General Motors (GM) CEO Mary Barra has never been shy about her ambition to overtake Tesla’s (TSLA) sales in an aim to become the global electric vehicle (EV) leader.
And with the advantage of having nearly 90% of the U.S. population within 10 miles of a GM dealership, a stat often cited by the company, GM Vice President of EV Ecosystem Hoss Hassani said the company’s expansive dealer program only helps to build further brand loyalty.
“That’s going to be hugely consequential to the decision of which EV people want to choose,” Hassani told. “We know that’s going to catapult General Motors to a leadership category in EVs.”
The carmaker is now calling on its network of dealers to help deploy up to 40,000 new charging stations across the U.S. GM took the initial steps in building out a national infrastructure to accelerate EV adoption last week, installing its first two level 2 chargers in Wisconsin and Michigan.
GM President Mark Reuss recently revealed that the company’s dealers serviced more than 11,000 Tesla vehicles, calling it a “growing business.”
GM’s Dealer Community Charging Program, first announced last year, calls on dealers to identify locations to install chargers, with a focus on community hubs like schools, libraries, and entertainment centers. Participating dealers are eligible to receive up to 10 19.2 kilowatt level 2 charging stations, allowing drivers to get a roughly 80% battery charge in under three hours, according to Hassani.
The program is part of a $750 million investment GM is making to rapidly expand its charging infrastructure as the company aims to go all-electric by 2035.
“Since we announced the program last year, we had a number of businesses reach out to us and say ‘I want to be a host for one of these locations,'” Hassani said. “And we think bringing everybody in, which is not just the driver of the vehicle but letting the communities participate, that is something that’s very core to General Motors’ identity and fabric in this community in this economy.”
While higher gas prices helped EVs surpass 5% of new car sales in the U.S. this year, adoption still lags way behind European countries and China, the largest and fastest growing EV market globally.
In a recent study by Consumer Reports, more than 60% of respondents in the U.S. cited charging logistics as the key barrier to buying or leasing an EV. The current lack of charging infrastructure and concerns about the power grid’s ability to handle the EV load has also contributed to the slower adoption of electric vehicles.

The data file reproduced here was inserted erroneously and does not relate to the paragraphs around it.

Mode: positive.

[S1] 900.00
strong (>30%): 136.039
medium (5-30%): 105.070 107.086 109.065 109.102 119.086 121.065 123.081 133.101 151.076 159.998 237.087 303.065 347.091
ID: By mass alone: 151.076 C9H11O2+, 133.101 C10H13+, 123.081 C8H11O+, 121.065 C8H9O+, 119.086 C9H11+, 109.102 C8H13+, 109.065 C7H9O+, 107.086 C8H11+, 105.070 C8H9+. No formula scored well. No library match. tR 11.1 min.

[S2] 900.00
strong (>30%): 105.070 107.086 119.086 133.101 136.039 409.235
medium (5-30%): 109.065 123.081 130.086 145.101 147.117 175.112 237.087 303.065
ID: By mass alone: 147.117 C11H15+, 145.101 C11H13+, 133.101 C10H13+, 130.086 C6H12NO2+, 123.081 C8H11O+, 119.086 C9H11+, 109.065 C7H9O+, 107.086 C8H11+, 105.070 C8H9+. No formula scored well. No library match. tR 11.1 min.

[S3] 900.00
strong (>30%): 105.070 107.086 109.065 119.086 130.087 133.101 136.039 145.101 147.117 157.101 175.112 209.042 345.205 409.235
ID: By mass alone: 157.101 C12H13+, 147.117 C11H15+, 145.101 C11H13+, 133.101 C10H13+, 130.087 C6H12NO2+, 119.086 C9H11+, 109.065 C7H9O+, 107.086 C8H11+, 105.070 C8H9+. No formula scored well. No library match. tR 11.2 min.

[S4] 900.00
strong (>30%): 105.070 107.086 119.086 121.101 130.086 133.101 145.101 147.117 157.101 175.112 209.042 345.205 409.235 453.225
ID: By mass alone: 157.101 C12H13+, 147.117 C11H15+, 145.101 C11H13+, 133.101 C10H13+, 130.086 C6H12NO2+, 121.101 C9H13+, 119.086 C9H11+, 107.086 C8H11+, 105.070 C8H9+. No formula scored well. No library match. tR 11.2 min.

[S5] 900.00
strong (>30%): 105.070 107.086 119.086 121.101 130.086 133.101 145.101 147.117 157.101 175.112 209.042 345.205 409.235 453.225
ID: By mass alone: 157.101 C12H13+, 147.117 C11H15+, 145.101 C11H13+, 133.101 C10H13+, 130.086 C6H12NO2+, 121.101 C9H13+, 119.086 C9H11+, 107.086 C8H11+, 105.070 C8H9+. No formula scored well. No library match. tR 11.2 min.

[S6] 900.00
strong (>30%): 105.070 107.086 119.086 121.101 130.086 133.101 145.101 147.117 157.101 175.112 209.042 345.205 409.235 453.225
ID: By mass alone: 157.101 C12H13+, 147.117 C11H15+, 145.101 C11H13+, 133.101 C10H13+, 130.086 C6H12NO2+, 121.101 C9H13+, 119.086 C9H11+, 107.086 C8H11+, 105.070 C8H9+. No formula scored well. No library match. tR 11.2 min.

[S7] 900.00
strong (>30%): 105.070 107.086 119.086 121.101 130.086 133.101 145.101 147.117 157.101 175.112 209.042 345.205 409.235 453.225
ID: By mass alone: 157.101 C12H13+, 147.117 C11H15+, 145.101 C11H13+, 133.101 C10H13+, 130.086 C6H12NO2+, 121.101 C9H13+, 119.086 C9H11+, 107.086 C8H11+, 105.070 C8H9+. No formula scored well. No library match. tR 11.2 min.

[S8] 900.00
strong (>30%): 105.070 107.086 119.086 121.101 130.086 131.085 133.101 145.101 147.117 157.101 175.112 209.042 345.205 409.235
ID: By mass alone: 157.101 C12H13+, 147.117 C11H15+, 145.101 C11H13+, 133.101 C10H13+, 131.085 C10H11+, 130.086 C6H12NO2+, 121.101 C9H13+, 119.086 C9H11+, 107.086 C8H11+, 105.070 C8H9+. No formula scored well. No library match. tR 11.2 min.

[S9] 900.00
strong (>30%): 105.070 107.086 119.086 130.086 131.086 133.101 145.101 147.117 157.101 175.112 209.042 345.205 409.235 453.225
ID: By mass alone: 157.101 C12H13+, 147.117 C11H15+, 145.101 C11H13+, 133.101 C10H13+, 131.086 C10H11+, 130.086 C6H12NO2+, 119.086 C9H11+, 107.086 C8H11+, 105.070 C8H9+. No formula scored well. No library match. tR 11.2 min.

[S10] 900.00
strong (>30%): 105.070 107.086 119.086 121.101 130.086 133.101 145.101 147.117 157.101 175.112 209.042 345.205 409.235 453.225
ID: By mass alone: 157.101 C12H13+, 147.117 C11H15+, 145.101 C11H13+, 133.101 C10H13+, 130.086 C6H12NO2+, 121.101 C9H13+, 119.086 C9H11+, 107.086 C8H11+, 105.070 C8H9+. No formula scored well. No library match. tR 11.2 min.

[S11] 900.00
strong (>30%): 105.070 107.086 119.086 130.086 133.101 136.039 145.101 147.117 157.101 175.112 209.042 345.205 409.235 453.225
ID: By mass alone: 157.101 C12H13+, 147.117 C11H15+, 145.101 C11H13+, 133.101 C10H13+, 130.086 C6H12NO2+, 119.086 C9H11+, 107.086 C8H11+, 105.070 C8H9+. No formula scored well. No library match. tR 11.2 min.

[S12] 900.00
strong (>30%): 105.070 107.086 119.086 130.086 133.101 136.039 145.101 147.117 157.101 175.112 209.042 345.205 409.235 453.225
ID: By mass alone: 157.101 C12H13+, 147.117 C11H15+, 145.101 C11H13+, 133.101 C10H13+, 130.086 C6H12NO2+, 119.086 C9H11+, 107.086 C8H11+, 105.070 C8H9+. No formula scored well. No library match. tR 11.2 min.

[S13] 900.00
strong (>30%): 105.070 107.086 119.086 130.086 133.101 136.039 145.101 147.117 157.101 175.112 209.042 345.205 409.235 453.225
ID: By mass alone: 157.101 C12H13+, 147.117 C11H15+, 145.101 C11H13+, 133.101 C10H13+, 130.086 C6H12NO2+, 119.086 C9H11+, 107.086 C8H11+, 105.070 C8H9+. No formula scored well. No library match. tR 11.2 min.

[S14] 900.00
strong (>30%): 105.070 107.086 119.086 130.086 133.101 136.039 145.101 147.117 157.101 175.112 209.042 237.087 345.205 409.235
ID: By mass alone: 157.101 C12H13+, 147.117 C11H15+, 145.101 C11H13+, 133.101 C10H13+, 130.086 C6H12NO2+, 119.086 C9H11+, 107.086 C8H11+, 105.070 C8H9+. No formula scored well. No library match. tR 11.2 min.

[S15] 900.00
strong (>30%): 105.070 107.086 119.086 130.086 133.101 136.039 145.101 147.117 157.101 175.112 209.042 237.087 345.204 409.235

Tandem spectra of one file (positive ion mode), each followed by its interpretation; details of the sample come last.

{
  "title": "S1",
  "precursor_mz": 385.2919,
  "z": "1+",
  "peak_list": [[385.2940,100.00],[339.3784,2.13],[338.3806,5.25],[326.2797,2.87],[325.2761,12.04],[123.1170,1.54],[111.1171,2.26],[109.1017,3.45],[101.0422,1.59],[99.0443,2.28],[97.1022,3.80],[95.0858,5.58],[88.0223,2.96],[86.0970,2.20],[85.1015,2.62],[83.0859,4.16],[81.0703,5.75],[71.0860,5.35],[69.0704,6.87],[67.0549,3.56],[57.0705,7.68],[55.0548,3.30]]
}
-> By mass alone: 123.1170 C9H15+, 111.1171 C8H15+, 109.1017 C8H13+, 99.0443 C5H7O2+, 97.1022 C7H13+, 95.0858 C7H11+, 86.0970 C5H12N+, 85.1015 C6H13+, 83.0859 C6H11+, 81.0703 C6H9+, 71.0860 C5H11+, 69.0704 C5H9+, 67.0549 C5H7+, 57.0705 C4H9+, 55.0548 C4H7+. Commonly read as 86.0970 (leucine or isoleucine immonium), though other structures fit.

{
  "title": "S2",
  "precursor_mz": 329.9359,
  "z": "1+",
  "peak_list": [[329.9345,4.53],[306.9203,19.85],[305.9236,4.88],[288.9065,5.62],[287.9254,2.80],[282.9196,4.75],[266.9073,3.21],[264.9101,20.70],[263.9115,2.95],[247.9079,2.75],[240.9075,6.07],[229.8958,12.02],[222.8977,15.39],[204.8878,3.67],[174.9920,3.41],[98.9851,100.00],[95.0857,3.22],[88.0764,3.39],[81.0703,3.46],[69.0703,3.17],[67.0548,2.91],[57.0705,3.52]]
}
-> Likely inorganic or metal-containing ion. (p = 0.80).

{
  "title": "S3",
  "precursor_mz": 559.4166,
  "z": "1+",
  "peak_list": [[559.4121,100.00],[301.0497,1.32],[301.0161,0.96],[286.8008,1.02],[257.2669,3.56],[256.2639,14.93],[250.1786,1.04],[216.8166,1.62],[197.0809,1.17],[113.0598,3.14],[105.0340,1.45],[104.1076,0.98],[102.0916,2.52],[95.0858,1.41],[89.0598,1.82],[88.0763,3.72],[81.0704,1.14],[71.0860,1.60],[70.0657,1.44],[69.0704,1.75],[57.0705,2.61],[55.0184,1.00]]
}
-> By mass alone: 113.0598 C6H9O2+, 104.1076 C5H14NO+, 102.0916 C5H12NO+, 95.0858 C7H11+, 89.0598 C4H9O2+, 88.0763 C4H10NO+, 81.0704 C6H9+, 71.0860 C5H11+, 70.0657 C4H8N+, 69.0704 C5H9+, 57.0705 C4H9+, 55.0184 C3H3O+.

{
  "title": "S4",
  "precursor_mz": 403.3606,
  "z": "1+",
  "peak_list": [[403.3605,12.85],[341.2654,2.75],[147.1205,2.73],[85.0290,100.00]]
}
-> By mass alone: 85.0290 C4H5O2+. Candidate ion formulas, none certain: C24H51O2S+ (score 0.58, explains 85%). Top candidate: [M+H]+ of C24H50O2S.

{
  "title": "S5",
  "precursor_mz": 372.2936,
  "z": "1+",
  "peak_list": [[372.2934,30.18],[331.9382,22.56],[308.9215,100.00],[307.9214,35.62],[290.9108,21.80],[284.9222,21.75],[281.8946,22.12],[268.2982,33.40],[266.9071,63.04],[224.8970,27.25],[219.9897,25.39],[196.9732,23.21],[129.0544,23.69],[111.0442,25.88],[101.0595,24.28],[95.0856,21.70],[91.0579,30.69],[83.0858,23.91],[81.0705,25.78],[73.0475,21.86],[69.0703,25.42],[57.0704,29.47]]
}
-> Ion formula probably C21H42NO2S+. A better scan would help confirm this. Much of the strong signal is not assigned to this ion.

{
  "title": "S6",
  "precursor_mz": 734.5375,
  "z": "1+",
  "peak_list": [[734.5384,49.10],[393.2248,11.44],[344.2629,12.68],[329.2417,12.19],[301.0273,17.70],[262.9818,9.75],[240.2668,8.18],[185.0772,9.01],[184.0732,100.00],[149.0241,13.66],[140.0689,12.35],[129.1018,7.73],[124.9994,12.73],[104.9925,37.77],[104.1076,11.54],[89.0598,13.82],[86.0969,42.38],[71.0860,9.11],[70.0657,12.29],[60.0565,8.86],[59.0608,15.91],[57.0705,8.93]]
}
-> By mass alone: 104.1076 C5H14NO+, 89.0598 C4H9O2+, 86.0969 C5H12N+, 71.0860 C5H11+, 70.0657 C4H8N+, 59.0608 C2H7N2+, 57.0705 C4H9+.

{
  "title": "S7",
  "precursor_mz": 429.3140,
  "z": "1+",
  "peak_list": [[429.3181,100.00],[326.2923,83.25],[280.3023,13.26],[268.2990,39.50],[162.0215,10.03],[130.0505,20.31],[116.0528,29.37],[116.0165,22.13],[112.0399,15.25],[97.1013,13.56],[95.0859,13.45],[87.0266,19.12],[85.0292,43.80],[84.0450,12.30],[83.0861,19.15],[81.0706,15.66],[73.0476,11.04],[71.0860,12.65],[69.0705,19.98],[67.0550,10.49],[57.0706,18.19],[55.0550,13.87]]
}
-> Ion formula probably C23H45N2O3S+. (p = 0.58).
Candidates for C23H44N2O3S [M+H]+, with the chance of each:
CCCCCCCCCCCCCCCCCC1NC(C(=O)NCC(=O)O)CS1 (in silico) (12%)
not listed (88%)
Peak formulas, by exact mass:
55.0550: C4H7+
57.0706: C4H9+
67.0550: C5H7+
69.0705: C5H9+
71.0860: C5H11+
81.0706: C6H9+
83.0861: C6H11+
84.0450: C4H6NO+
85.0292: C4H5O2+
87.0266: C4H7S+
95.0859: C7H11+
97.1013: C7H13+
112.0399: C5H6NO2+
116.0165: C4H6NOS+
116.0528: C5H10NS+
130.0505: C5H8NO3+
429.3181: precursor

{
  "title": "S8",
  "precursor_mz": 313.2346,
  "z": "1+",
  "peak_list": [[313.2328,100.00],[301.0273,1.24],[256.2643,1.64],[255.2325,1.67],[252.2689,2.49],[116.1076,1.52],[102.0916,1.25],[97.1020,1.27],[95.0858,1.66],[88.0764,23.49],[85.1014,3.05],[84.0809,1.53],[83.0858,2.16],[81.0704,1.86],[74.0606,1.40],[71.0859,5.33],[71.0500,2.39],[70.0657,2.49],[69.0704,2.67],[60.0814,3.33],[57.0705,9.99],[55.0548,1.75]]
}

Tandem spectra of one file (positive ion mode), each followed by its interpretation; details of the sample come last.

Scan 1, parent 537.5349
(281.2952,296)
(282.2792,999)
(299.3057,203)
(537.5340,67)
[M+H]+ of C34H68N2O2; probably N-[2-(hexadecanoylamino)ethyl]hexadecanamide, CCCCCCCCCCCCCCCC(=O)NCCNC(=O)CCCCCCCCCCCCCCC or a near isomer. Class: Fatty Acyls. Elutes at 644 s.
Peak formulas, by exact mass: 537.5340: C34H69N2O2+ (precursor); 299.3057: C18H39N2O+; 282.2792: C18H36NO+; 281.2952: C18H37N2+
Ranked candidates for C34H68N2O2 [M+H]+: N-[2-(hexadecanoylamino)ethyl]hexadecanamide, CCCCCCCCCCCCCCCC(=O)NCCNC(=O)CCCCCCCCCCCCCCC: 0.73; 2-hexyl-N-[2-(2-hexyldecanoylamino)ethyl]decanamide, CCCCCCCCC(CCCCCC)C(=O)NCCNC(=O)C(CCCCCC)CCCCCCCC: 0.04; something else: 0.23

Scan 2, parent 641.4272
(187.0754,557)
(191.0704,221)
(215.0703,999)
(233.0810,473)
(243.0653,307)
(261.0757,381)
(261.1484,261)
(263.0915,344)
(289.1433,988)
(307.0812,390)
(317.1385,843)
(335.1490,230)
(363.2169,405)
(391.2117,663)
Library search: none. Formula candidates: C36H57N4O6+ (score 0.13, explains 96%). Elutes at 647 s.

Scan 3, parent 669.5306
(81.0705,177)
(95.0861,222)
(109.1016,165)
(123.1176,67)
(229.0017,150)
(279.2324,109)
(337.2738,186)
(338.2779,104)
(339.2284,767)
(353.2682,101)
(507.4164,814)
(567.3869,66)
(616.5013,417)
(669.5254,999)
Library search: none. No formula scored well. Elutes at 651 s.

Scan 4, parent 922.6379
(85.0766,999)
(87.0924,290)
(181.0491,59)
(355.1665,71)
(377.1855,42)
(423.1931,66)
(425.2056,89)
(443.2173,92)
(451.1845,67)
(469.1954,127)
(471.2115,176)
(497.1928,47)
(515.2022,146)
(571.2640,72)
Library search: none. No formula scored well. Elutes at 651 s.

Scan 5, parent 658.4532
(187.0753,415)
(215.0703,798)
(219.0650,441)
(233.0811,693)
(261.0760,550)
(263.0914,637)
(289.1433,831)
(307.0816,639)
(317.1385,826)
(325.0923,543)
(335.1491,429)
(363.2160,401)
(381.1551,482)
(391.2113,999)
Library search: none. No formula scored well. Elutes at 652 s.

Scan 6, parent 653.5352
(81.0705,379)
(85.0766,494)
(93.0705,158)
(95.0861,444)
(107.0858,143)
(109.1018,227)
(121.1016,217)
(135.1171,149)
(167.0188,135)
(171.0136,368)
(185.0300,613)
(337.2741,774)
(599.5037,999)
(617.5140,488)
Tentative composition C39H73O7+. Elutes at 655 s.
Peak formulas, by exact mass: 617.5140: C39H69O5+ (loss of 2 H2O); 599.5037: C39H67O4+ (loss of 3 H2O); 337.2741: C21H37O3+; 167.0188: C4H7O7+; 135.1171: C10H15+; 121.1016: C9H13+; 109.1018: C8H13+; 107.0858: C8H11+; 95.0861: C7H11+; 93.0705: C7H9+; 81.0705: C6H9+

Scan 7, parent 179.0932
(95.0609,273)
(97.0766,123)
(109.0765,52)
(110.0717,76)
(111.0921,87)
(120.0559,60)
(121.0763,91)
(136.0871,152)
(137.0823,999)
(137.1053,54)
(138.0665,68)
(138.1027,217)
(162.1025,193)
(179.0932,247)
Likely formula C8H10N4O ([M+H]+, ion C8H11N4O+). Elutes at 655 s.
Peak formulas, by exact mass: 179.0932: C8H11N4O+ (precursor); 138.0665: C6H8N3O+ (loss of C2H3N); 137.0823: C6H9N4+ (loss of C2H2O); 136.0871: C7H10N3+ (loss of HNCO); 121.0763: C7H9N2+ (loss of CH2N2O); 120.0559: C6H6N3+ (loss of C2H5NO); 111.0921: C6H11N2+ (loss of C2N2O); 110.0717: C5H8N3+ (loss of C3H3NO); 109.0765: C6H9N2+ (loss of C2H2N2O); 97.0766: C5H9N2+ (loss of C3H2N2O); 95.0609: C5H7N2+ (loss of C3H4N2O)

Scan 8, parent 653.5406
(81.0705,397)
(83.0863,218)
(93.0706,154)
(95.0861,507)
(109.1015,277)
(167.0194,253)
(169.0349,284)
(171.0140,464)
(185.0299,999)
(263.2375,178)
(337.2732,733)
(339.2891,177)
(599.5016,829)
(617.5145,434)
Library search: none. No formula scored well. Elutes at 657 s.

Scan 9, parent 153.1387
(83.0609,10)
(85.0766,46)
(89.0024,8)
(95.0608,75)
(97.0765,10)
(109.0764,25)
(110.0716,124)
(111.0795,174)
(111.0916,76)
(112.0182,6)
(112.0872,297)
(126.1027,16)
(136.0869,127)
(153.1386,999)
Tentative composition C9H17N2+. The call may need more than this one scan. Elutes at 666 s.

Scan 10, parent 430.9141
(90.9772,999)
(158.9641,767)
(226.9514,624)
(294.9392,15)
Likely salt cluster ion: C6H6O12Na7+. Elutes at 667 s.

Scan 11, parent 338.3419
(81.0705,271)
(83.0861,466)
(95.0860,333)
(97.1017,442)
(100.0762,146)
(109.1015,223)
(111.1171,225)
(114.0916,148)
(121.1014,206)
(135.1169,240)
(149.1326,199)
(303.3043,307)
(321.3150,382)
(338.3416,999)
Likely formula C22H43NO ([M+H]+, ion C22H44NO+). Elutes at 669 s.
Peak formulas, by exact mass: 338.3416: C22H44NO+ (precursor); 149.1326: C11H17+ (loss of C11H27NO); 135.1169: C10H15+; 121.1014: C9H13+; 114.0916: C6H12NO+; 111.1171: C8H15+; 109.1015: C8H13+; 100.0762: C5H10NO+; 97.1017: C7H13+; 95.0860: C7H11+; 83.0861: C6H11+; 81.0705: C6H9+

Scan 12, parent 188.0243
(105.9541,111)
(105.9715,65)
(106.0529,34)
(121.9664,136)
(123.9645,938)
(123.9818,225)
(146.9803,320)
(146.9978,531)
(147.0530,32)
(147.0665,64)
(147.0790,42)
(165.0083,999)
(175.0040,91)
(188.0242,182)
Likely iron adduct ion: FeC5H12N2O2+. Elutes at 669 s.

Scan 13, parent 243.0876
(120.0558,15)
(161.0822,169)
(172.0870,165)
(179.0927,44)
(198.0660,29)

Hassani said the speed and reliability of existing charging stations have been another concern. While GM’s program calls for 3,250 fast chargers to be deployed across the U.S. by the end of 2025, a majority of the existing chargers are level 2. Despite the slower rates, Hassani said they remain the most affordable option for drivers, with many offering free jolts through local businesses.
“One thing that is fundamentally different [from gas-powered vehicles] is the fact that charging is, in most cases, a daily ritual for folks at home,” Hassani said. “Whether they’re plugging it in overnight, like they do their phone, whether they’re going on a road trip — that is an experience they’re going to be having much more frequently and in a very good way.”
The Biden administration has made increasing EV charging infrastructure a key priority, calling for a $7.5 billion investment to build a network of half a million EV chargers nationwide. Just over 57,000 stations currently exist, according to data from the U.S. Department of Energy.
Building out critical infrastructure comes with an added incentive for GM, as it rapidly expands its portfolio of EVs. Hassani said the aim isn’t just to attract new EV drivers but build brand loyalty among existing customers who may not be on board with GM’s vehicles yet.
“GM’s ambition is to have everybody in an EV — not just seeing EVs in cities where we’re currently seeing a lot of adoption,” Hassani said. “That means in the heartland of the country and the middle of the country. For us, getting 40,000 chargers deployed across the U.S. and Canada in those communities that don’t have a single charger there today is hugely consequential.”